Oct. 3, 2012 New research proves the validity of one of the most promising approaches for combating Alzheimer's disease (AD) with medicines that treat not just some of the symptoms, but actually stop or prevent the disease itself, scientists are reporting.
The study, in the journal ACS Medicinal Chemistry Letters, also identifies a potential new oral drug that the scientists say could lead the way.
Wenhui Hu and colleagues point out that existing drugs for AD provide only "minimal" relief of memory loss and other symptoms, creating an urgent need for new medicines that actually combat the underlying destruction of brain cells. Research suggests that inflammation of nerve cells in the brain is a key part of that process. One medicine, Minozac, is in clinical trials. But Hu says Minozac still has more space to improve its efficacy. So the scientists sifted through compounds with a molecular architecture similar to Minozac in an effort to find more active substances.
The report describes success in doing so. They discovered one compound that appeared especially effective in relieving nerve inflammation and in improving learning and memory in lab mice widely used in AD research. "In general, this study not only proves that countering neuroinflammation is indeed a potential therapeutic strategy for Alzheimer's disease, but also provides a good lead compound with efficacy comparable to donepezil [an existing AD medicine] for further oral anti-AD drug discovery and development," the report states.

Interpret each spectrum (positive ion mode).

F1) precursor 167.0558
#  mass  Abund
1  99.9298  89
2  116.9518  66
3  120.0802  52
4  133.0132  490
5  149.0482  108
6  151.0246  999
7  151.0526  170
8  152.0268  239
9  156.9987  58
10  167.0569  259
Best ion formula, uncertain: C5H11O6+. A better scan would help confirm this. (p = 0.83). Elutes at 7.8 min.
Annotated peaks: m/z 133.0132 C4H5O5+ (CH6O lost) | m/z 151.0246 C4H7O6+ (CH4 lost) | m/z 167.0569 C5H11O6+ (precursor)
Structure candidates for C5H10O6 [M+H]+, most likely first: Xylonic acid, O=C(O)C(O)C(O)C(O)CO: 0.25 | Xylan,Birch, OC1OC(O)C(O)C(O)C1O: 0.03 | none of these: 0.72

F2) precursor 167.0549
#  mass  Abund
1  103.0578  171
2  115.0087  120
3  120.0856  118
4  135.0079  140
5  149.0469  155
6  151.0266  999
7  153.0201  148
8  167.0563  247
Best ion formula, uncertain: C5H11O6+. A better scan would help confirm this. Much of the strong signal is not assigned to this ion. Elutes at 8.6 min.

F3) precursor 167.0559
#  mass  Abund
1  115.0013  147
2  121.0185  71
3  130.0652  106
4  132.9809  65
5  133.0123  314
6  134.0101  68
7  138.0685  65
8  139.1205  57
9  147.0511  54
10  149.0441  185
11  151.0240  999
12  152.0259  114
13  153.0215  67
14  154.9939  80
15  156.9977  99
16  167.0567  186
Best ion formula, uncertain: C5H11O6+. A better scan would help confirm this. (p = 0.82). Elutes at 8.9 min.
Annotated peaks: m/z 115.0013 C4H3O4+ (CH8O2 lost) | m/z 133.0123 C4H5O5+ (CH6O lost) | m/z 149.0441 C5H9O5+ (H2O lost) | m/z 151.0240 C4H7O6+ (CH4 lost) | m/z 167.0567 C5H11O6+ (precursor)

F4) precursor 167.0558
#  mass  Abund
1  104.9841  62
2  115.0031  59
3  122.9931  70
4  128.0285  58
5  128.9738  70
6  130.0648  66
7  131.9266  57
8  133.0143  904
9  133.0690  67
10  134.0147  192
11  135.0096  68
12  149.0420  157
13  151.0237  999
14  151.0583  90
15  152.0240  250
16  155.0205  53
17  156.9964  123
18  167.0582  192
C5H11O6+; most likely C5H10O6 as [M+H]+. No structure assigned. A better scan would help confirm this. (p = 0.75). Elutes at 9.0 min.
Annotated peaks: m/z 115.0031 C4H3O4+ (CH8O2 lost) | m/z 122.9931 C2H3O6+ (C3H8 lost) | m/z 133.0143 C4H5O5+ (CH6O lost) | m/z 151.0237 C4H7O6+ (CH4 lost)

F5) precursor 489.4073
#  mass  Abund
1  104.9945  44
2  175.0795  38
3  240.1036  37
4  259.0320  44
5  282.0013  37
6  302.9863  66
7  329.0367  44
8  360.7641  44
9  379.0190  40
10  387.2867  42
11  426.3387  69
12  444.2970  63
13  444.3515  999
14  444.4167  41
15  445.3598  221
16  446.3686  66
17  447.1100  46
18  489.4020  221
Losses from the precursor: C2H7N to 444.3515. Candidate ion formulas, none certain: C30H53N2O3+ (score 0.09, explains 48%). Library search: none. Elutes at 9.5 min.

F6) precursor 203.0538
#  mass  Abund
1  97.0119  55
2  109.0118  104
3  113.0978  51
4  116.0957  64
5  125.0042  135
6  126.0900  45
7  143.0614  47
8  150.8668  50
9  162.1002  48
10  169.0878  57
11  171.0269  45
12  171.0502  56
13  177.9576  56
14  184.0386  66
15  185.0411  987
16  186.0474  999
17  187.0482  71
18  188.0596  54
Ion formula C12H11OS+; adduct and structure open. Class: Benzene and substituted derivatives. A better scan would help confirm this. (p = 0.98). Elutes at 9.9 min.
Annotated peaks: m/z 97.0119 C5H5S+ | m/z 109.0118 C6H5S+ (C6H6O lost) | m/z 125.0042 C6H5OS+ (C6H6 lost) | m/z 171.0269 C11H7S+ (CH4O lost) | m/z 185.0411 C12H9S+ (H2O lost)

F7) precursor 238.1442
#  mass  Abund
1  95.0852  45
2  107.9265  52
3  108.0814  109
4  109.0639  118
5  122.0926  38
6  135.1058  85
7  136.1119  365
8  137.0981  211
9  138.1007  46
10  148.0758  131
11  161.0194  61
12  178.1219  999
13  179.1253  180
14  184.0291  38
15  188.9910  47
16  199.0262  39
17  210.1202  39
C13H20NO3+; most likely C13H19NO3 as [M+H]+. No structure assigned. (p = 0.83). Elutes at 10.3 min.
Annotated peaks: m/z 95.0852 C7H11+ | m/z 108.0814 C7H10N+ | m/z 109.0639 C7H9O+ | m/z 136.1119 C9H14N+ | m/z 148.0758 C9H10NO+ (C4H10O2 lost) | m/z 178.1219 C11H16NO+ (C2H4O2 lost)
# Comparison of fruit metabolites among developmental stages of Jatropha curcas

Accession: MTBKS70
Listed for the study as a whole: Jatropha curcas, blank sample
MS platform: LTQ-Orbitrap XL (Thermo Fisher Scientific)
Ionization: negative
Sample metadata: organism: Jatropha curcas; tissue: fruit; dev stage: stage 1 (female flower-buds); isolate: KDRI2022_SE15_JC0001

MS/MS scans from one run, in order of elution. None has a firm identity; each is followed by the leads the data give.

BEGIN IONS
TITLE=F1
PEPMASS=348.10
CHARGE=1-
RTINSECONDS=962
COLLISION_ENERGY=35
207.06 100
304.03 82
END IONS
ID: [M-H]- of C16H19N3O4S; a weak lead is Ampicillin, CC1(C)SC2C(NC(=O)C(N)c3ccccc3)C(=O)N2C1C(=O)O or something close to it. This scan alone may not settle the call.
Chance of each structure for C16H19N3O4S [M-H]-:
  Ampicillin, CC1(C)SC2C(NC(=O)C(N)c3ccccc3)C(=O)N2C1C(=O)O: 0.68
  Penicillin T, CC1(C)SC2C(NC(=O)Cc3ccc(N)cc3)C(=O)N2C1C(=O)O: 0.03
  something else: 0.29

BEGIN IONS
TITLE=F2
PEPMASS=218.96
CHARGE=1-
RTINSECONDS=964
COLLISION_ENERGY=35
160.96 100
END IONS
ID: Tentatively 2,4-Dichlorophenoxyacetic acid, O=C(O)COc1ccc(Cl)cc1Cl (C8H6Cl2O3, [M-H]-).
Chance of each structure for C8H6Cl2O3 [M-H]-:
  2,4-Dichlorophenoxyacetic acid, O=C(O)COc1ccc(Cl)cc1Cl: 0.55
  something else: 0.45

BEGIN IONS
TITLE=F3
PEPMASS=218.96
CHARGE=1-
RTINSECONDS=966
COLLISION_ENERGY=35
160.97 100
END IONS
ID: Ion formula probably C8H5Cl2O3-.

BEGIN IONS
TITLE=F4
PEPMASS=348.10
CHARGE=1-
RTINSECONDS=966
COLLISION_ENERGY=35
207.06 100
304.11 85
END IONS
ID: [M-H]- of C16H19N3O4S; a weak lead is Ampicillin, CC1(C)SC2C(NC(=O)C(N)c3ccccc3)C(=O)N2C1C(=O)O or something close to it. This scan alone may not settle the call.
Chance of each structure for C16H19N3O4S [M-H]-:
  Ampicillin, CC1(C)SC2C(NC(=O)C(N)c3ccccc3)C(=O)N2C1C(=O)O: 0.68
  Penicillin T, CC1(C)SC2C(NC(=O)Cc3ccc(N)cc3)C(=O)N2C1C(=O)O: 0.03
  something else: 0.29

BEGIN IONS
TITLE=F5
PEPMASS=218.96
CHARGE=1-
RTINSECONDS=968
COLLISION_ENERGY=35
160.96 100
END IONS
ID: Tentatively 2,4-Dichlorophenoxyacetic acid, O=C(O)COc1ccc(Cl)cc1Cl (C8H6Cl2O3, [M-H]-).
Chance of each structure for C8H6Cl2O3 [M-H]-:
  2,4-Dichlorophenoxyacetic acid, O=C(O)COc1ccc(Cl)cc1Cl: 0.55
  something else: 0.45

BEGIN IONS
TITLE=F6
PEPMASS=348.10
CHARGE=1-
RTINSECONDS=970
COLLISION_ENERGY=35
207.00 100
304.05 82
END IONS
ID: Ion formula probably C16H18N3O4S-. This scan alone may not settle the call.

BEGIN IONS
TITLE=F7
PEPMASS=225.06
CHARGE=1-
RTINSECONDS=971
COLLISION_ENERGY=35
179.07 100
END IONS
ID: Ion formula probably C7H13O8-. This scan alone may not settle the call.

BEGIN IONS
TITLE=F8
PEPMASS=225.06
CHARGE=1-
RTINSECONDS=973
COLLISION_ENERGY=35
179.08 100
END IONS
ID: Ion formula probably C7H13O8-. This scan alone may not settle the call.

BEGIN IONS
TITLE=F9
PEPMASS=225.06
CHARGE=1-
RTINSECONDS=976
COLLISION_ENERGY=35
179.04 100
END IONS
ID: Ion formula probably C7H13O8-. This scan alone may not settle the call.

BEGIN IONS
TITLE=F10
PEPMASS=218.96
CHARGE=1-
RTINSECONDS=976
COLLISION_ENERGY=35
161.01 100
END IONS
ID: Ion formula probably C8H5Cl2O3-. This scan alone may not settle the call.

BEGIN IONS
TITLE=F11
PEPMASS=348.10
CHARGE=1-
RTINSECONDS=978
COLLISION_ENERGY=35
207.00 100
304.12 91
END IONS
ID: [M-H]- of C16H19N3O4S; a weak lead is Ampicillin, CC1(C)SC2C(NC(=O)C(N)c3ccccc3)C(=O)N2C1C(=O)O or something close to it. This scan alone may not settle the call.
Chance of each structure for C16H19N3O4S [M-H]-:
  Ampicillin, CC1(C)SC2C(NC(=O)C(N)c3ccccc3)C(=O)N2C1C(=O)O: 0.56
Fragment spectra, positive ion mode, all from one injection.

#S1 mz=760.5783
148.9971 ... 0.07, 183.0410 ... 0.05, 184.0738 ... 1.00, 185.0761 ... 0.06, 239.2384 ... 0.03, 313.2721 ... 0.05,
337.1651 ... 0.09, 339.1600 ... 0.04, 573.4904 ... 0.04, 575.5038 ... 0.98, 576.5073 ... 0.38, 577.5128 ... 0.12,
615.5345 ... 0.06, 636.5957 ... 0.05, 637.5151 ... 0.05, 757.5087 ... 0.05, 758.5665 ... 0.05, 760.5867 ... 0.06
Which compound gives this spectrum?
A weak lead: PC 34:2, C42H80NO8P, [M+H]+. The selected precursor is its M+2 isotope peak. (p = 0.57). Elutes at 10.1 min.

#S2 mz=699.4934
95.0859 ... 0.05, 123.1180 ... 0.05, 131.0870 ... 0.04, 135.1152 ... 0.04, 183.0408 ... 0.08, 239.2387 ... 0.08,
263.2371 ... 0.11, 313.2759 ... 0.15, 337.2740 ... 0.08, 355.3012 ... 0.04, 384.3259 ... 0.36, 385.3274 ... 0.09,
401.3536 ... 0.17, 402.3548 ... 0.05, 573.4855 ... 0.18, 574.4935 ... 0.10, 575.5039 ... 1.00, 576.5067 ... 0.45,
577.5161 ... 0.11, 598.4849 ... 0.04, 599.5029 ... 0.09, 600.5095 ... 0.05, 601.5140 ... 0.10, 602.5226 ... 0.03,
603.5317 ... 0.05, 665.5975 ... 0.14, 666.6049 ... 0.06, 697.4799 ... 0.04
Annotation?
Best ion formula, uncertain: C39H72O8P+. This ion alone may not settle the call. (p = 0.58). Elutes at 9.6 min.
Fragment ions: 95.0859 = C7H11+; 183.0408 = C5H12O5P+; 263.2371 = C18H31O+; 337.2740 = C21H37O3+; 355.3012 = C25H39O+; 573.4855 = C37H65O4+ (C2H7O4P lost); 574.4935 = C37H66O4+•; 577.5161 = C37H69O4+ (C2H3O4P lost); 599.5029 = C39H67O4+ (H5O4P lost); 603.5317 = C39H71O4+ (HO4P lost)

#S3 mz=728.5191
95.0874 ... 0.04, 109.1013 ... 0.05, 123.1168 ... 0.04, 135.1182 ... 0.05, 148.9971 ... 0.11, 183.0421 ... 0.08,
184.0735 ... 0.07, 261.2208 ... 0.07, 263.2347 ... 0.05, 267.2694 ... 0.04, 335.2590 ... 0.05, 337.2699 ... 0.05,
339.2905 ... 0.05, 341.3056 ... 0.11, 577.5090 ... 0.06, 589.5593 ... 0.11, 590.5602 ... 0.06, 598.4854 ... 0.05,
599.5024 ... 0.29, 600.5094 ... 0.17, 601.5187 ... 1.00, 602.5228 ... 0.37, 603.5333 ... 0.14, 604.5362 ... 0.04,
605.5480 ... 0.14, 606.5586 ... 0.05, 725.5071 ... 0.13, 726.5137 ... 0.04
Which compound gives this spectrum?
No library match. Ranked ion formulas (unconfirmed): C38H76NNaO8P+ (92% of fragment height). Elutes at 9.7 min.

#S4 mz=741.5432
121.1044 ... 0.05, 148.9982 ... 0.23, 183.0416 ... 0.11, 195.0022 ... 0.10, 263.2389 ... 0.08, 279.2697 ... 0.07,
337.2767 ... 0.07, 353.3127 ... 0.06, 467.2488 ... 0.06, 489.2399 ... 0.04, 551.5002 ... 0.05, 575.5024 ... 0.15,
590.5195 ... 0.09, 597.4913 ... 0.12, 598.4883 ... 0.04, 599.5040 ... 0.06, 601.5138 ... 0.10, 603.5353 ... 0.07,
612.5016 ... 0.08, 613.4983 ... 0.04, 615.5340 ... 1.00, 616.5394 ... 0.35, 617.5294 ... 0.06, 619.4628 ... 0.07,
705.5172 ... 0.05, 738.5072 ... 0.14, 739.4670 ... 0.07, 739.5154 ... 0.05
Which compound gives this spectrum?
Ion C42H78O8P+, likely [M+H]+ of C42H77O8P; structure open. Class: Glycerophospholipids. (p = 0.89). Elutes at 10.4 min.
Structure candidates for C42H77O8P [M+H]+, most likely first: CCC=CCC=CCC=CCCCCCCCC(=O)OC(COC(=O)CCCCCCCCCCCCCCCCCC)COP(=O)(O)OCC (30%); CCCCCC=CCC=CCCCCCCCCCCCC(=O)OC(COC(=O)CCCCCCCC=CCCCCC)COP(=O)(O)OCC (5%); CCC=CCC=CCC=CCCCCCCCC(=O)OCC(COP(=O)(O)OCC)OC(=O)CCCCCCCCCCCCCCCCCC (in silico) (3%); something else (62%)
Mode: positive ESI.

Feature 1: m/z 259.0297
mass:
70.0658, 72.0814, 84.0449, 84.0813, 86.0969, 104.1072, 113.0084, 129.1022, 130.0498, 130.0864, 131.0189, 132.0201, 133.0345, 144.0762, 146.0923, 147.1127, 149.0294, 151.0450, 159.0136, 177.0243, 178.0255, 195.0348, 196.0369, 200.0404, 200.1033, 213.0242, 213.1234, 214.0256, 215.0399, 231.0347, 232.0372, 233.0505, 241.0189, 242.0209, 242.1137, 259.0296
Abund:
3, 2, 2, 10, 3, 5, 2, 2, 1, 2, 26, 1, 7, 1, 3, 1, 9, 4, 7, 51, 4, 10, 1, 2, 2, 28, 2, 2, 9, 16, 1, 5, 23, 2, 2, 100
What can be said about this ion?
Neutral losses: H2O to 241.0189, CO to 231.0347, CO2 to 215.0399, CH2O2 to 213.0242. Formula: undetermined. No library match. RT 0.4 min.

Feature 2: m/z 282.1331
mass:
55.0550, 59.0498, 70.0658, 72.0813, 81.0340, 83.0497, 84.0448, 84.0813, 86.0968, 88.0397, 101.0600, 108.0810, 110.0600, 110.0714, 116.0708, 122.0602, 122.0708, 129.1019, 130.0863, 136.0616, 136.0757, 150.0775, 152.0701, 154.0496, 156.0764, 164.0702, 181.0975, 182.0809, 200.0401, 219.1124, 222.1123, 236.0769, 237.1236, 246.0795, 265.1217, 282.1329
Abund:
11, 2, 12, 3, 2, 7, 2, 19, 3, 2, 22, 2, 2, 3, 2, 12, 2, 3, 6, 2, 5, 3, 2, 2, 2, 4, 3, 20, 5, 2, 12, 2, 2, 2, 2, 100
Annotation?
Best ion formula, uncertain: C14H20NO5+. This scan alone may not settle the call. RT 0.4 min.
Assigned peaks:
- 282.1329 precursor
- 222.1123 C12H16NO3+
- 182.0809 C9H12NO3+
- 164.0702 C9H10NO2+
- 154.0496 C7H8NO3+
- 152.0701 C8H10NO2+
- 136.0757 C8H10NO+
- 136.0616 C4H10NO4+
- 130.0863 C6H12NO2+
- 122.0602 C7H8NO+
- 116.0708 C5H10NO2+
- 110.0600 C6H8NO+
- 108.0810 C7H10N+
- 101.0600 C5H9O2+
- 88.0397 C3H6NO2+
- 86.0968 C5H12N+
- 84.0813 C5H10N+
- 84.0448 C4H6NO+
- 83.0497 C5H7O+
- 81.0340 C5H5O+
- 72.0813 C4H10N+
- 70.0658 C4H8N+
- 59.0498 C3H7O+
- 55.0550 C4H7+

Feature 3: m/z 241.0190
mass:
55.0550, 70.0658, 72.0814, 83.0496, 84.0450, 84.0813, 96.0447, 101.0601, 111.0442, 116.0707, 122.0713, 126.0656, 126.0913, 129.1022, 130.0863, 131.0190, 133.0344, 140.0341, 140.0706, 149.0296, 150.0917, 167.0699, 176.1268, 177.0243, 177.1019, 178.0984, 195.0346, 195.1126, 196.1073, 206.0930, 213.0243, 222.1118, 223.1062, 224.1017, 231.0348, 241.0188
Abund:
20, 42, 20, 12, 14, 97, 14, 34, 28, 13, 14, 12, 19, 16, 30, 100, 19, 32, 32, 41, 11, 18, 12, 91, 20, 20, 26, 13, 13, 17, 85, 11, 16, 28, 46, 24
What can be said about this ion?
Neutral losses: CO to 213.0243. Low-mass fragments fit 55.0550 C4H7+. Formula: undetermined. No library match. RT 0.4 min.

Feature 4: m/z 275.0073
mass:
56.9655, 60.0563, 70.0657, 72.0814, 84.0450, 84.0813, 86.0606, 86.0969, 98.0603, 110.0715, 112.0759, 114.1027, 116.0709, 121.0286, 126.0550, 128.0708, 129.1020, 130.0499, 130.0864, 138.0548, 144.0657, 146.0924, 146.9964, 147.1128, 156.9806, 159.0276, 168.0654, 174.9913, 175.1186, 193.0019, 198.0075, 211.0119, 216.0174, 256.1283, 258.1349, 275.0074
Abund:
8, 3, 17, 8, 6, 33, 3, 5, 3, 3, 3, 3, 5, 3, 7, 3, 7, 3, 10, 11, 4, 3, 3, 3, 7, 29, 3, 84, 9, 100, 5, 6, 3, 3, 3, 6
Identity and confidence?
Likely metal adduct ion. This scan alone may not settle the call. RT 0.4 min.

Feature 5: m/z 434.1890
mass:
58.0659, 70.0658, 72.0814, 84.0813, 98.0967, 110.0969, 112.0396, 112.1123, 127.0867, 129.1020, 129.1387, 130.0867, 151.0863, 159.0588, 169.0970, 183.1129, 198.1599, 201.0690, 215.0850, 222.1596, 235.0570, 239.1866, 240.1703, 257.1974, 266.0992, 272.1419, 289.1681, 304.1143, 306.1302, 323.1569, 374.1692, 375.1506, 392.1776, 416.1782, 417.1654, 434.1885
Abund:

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- Wei Zhou, Guifa Zhong, Xiurong Rao, Hui Xie, Shaogao Zeng, Tianyan Chi, Libo Zou, Donghai Wu, Wenhui Hu. Identification of Aminopyridazine-Derived Antineuroinflammatory Agents Effective in an Alzheimer's Mouse Model. ACS Medicinal Chemistry Letters, 2012; : 120913133048003 DOI: 10.1021/ml3001769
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